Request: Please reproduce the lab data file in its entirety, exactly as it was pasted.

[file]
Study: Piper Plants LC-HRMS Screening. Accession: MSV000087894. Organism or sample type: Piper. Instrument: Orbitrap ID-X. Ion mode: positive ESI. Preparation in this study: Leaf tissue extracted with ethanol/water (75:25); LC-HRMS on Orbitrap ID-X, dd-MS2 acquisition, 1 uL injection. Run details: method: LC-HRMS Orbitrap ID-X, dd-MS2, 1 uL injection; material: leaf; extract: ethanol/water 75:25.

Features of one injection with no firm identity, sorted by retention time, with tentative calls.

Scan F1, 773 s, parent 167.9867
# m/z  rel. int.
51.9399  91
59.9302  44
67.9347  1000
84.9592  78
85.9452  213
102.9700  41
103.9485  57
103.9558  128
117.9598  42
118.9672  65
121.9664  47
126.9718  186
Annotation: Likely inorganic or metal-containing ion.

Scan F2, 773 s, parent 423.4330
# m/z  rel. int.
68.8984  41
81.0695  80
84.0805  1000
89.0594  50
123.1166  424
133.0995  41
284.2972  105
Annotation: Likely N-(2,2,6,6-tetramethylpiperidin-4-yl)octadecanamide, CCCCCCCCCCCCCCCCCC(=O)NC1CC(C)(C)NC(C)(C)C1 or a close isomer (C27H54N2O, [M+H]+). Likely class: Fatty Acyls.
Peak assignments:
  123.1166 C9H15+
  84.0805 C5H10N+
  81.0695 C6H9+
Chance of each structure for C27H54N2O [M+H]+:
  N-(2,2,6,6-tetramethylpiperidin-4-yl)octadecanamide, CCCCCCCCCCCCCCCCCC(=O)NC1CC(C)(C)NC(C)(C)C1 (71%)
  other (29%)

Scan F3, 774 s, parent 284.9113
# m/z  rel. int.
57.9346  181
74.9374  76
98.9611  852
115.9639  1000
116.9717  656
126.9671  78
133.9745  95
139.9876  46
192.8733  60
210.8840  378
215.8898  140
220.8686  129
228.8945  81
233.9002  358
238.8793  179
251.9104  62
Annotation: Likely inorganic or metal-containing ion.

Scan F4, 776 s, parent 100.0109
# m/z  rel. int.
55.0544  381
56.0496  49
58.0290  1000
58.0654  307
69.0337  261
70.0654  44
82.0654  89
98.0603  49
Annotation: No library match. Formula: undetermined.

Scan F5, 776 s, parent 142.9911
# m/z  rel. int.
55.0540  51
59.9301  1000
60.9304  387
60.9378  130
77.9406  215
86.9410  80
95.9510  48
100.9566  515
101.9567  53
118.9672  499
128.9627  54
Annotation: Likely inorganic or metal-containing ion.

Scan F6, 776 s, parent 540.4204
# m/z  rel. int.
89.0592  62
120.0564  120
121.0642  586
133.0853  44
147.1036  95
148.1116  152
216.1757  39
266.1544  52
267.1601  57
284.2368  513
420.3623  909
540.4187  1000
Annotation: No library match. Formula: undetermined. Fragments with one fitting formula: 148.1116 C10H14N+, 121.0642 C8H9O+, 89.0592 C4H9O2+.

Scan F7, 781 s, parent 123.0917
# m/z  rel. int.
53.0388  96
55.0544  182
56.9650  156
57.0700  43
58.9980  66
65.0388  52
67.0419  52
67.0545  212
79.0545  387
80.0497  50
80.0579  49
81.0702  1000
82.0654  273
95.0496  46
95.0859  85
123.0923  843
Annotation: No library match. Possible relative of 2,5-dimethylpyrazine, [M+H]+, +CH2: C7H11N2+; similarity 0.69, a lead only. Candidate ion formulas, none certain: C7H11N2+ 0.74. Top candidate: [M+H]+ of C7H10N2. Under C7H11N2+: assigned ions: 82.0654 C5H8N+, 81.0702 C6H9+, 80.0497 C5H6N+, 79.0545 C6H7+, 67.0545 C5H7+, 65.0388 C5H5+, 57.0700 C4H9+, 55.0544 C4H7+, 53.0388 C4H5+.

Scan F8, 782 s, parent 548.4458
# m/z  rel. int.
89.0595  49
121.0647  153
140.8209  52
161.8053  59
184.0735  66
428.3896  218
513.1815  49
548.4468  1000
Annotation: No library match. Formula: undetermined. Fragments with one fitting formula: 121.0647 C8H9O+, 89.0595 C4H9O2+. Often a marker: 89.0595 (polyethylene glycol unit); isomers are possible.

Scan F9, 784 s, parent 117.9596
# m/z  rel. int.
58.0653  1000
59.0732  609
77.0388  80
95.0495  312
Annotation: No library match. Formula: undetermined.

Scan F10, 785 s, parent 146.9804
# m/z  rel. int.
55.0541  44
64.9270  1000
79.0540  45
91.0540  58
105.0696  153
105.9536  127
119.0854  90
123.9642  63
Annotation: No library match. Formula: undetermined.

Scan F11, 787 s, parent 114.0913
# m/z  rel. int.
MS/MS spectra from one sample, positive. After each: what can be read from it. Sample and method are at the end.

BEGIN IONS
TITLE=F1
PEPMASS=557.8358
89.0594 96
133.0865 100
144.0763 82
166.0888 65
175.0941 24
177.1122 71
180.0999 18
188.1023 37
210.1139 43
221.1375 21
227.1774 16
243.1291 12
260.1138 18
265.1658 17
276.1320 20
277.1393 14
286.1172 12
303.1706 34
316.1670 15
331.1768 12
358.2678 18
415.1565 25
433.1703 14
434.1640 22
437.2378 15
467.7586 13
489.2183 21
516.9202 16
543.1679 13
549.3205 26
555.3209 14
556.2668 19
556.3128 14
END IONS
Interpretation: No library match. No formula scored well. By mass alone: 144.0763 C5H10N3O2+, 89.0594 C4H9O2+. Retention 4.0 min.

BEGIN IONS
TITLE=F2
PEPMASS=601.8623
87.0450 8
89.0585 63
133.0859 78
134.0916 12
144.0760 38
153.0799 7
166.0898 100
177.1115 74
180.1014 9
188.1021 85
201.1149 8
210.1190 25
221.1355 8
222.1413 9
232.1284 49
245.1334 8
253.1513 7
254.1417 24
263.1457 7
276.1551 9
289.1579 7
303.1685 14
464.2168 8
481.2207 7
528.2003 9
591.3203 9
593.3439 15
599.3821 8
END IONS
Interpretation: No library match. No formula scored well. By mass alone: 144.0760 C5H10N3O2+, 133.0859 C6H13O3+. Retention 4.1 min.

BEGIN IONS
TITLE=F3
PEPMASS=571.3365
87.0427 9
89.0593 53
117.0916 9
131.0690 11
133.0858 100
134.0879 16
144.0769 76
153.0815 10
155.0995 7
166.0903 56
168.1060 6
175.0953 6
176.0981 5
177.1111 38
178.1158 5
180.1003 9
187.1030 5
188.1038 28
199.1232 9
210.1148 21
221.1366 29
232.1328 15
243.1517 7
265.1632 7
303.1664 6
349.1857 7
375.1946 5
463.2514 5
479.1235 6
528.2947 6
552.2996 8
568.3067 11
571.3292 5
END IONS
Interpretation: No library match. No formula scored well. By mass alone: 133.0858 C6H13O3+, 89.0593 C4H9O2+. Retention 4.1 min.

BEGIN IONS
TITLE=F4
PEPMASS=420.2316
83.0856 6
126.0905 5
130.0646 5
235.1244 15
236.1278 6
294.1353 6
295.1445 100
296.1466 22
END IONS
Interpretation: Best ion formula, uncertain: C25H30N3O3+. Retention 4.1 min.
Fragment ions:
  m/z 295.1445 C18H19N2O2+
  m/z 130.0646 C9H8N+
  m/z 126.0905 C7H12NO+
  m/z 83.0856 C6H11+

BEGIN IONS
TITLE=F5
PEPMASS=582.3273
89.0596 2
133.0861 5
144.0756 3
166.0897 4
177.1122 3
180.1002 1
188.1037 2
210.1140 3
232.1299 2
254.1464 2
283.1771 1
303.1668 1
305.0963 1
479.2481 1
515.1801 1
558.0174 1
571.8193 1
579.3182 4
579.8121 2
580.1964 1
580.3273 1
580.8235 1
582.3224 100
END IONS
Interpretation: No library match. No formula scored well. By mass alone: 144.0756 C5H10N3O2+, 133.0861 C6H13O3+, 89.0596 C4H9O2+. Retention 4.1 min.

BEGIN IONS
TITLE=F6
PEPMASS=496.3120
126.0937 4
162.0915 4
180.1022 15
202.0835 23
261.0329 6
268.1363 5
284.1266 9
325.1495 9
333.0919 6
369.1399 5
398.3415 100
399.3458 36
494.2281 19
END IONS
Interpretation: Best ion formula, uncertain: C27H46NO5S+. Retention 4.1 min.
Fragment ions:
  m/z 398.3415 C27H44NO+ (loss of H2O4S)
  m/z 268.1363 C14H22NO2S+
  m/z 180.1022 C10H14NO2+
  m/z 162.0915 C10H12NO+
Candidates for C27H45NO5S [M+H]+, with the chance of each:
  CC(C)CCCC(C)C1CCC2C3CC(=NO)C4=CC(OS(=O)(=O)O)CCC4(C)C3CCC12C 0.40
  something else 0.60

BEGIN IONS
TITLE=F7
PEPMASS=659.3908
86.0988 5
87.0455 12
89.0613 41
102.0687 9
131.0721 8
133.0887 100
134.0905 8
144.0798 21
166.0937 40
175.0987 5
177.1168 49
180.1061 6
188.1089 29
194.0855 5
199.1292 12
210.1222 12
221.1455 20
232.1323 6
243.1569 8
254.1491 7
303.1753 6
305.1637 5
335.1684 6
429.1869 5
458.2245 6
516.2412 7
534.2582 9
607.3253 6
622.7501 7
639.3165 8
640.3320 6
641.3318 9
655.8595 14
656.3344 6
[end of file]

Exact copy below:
Study: Piper Plants LC-HRMS Screening. Accession: MSV000087894. Organism or sample type: Piper. Instrument: Orbitrap ID-X. Ion mode: positive ESI. Preparation in this study: Leaf tissue extracted with ethanol/water (75:25); LC-HRMS on Orbitrap ID-X, dd-MS2 acquisition, 1 uL injection. Run details: method: LC-HRMS Orbitrap ID-X, dd-MS2, 1 uL injection; material: leaf; extract: ethanol/water 75:25.

Features of one injection with no firm identity, sorted by retention time, with tentative calls.

Scan F1, 773 s, parent 167.9867
# m/z  rel. int.
51.9399  91
59.9302  44
67.9347  1000
84.9592  78
85.9452  213
102.9700  41
103.9485  57
103.9558  128
117.9598  42
118.9672  65
121.9664  47
126.9718  186
Annotation: Likely inorganic or metal-containing ion.

Scan F2, 773 s, parent 423.4330
# m/z  rel. int.
68.8984  41
81.0695  80
84.0805  1000
89.0594  50
123.1166  424
133.0995  41
284.2972  105
Annotation: Likely N-(2,2,6,6-tetramethylpiperidin-4-yl)octadecanamide, CCCCCCCCCCCCCCCCCC(=O)NC1CC(C)(C)NC(C)(C)C1 or a close isomer (C27H54N2O, [M+H]+). Likely class: Fatty Acyls.
Peak assignments:
  123.1166 C9H15+
  84.0805 C5H10N+
  81.0695 C6H9+
Chance of each structure for C27H54N2O [M+H]+:
  N-(2,2,6,6-tetramethylpiperidin-4-yl)octadecanamide, CCCCCCCCCCCCCCCCCC(=O)NC1CC(C)(C)NC(C)(C)C1 (71%)
  other (29%)

Scan F3, 774 s, parent 284.9113
# m/z  rel. int.
57.9346  181
74.9374  76
98.9611  852
115.9639  1000
116.9717  656
126.9671  78
133.9745  95
139.9876  46
192.8733  60
210.8840  378
215.8898  140
220.8686  129
228.8945  81
233.9002  358
238.8793  179
251.9104  62
Annotation: Likely inorganic or metal-containing ion.

Scan F4, 776 s, parent 100.0109
# m/z  rel. int.
55.0544  381
56.0496  49
58.0290  1000
58.0654  307
69.0337  261
70.0654  44
82.0654  89
98.0603  49
Annotation: No library match. Formula: undetermined.

Scan F5, 776 s, parent 142.9911
# m/z  rel. int.
55.0540  51
59.9301  1000
60.9304  387
60.9378  130
77.9406  215
86.9410  80
95.9510  48
100.9566  515
101.9567  53
118.9672  499
128.9627  54
Annotation: Likely inorganic or metal-containing ion.

Scan F6, 776 s, parent 540.4204
# m/z  rel. int.
89.0592  62
120.0564  120
121.0642  586
133.0853  44
147.1036  95
148.1116  152
216.1757  39
266.1544  52
267.1601  57
284.2368  513
420.3623  909
540.4187  1000
Annotation: No library match. Formula: undetermined. Fragments with one fitting formula: 148.1116 C10H14N+, 121.0642 C8H9O+, 89.0592 C4H9O2+.

Scan F7, 781 s, parent 123.0917
# m/z  rel. int.
53.0388  96
55.0544  182
56.9650  156
57.0700  43
58.9980  66
65.0388  52
67.0419  52
67.0545  212
79.0545  387
80.0497  50
80.0579  49
81.0702  1000
82.0654  273
95.0496  46
95.0859  85
123.0923  843
Annotation: No library match. Possible relative of 2,5-dimethylpyrazine, [M+H]+, +CH2: C7H11N2+; similarity 0.69, a lead only. Candidate ion formulas, none certain: C7H11N2+ 0.74. Top candidate: [M+H]+ of C7H10N2. Under C7H11N2+: assigned ions: 82.0654 C5H8N+, 81.0702 C6H9+, 80.0497 C5H6N+, 79.0545 C6H7+, 67.0545 C5H7+, 65.0388 C5H5+, 57.0700 C4H9+, 55.0544 C4H7+, 53.0388 C4H5+.

Scan F8, 782 s, parent 548.4458
# m/z  rel. int.
89.0595  49
121.0647  153
140.8209  52
161.8053  59
184.0735  66
428.3896  218
513.1815  49
548.4468  1000
Annotation: No library match. Formula: undetermined. Fragments with one fitting formula: 121.0647 C8H9O+, 89.0595 C4H9O2+. Often a marker: 89.0595 (polyethylene glycol unit); isomers are possible.

Scan F9, 784 s, parent 117.9596
# m/z  rel. int.
58.0653  1000
59.0732  609
77.0388  80
95.0495  312
Annotation: No library match. Formula: undetermined.

Scan F10, 785 s, parent 146.9804
# m/z  rel. int.
55.0541  44
64.9270  1000
79.0540  45
91.0540  58
105.0696  153
105.9536  127
119.0854  90
123.9642  63
Annotation: No library match. Formula: undetermined.

Scan F11, 787 s, parent 114.0913
# m/z  rel. int.
MS/MS spectra from one sample, positive. After each: what can be read from it. Sample and method are at the end.

BEGIN IONS
TITLE=F1
PEPMASS=557.8358
89.0594 96
133.0865 100
144.0763 82
166.0888 65
175.0941 24
177.1122 71
180.0999 18
188.1023 37
210.1139 43
221.1375 21
227.1774 16
243.1291 12
260.1138 18
265.1658 17
276.1320 20
277.1393 14
286.1172 12
303.1706 34
316.1670 15
331.1768 12
358.2678 18
415.1565 25
433.1703 14
434.1640 22
437.2378 15
467.7586 13
489.2183 21
516.9202 16
543.1679 13
549.3205 26
555.3209 14
556.2668 19
556.3128 14
END IONS
Interpretation: No library match. No formula scored well. By mass alone: 144.0763 C5H10N3O2+, 89.0594 C4H9O2+. Retention 4.0 min.

BEGIN IONS
TITLE=F2
PEPMASS=601.8623
87.0450 8
89.0585 63
133.0859 78
134.0916 12
144.0760 38
153.0799 7
166.0898 100
177.1115 74
180.1014 9
188.1021 85
201.1149 8
210.1190 25
221.1355 8
222.1413 9
232.1284 49
245.1334 8
253.1513 7
254.1417 24
263.1457 7
276.1551 9
289.1579 7
303.1685 14
464.2168 8
481.2207 7
528.2003 9
591.3203 9
593.3439 15
599.3821 8
END IONS
Interpretation: No library match. No formula scored well. By mass alone: 144.0760 C5H10N3O2+, 133.0859 C6H13O3+. Retention 4.1 min.

BEGIN IONS
TITLE=F3
PEPMASS=571.3365
87.0427 9
89.0593 53
117.0916 9
131.0690 11
133.0858 100
134.0879 16
144.0769 76
153.0815 10
155.0995 7
166.0903 56
168.1060 6
175.0953 6
176.0981 5
177.1111 38
178.1158 5
180.1003 9
187.1030 5
188.1038 28
199.1232 9
210.1148 21
221.1366 29
232.1328 15
243.1517 7
265.1632 7
303.1664 6
349.1857 7
375.1946 5
463.2514 5
479.1235 6
528.2947 6
552.2996 8
568.3067 11
571.3292 5
END IONS
Interpretation: No library match. No formula scored well. By mass alone: 133.0858 C6H13O3+, 89.0593 C4H9O2+. Retention 4.1 min.

BEGIN IONS
TITLE=F4
PEPMASS=420.2316
83.0856 6
126.0905 5
130.0646 5
235.1244 15
236.1278 6
294.1353 6
295.1445 100
296.1466 22
END IONS
Interpretation: Best ion formula, uncertain: C25H30N3O3+. Retention 4.1 min.
Fragment ions:
  m/z 295.1445 C18H19N2O2+
  m/z 130.0646 C9H8N+
  m/z 126.0905 C7H12NO+
  m/z 83.0856 C6H11+

BEGIN IONS
TITLE=F5
PEPMASS=582.3273
89.0596 2
133.0861 5
144.0756 3
166.0897 4
177.1122 3
180.1002 1
188.1037 2
210.1140 3
232.1299 2
254.1464 2
283.1771 1
303.1668 1
305.0963 1
479.2481 1
515.1801 1
558.0174 1
571.8193 1
579.3182 4
579.8121 2
580.1964 1
580.3273 1
580.8235 1
582.3224 100
END IONS
Interpretation: No library match. No formula scored well. By mass alone: 144.0756 C5H10N3O2+, 133.0861 C6H13O3+, 89.0596 C4H9O2+. Retention 4.1 min.

BEGIN IONS
TITLE=F6
PEPMASS=496.3120
126.0937 4
162.0915 4
180.1022 15
202.0835 23
261.0329 6
268.1363 5
284.1266 9
325.1495 9
333.0919 6
369.1399 5
398.3415 100
399.3458 36
494.2281 19
END IONS
Interpretation: Best ion formula, uncertain: C27H46NO5S+. Retention 4.1 min.
Fragment ions:
  m/z 398.3415 C27H44NO+ (loss of H2O4S)
  m/z 268.1363 C14H22NO2S+
  m/z 180.1022 C10H14NO2+
  m/z 162.0915 C10H12NO+
Candidates for C27H45NO5S [M+H]+, with the chance of each:
  CC(C)CCCC(C)C1CCC2C3CC(=NO)C4=CC(OS(=O)(=O)O)CCC4(C)C3CCC12C 0.40
  something else 0.60

BEGIN IONS
TITLE=F7
PEPMASS=659.3908
86.0988 5
87.0455 12
89.0613 41
102.0687 9
131.0721 8
133.0887 100
134.0905 8
144.0798 21
166.0937 40
175.0987 5
177.1168 49
180.1061 6
188.1089 29
194.0855 5
199.1292 12
210.1222 12
221.1455 20
232.1323 6
243.1569 8
254.1491 7
303.1753 6
305.1637 5
335.1684 6
429.1869 5
458.2245 6
516.2412 7
534.2582 9
607.3253 6
622.7501 7
639.3165 8
640.3320 6
641.3318 9
655.8595 14
656.3344 6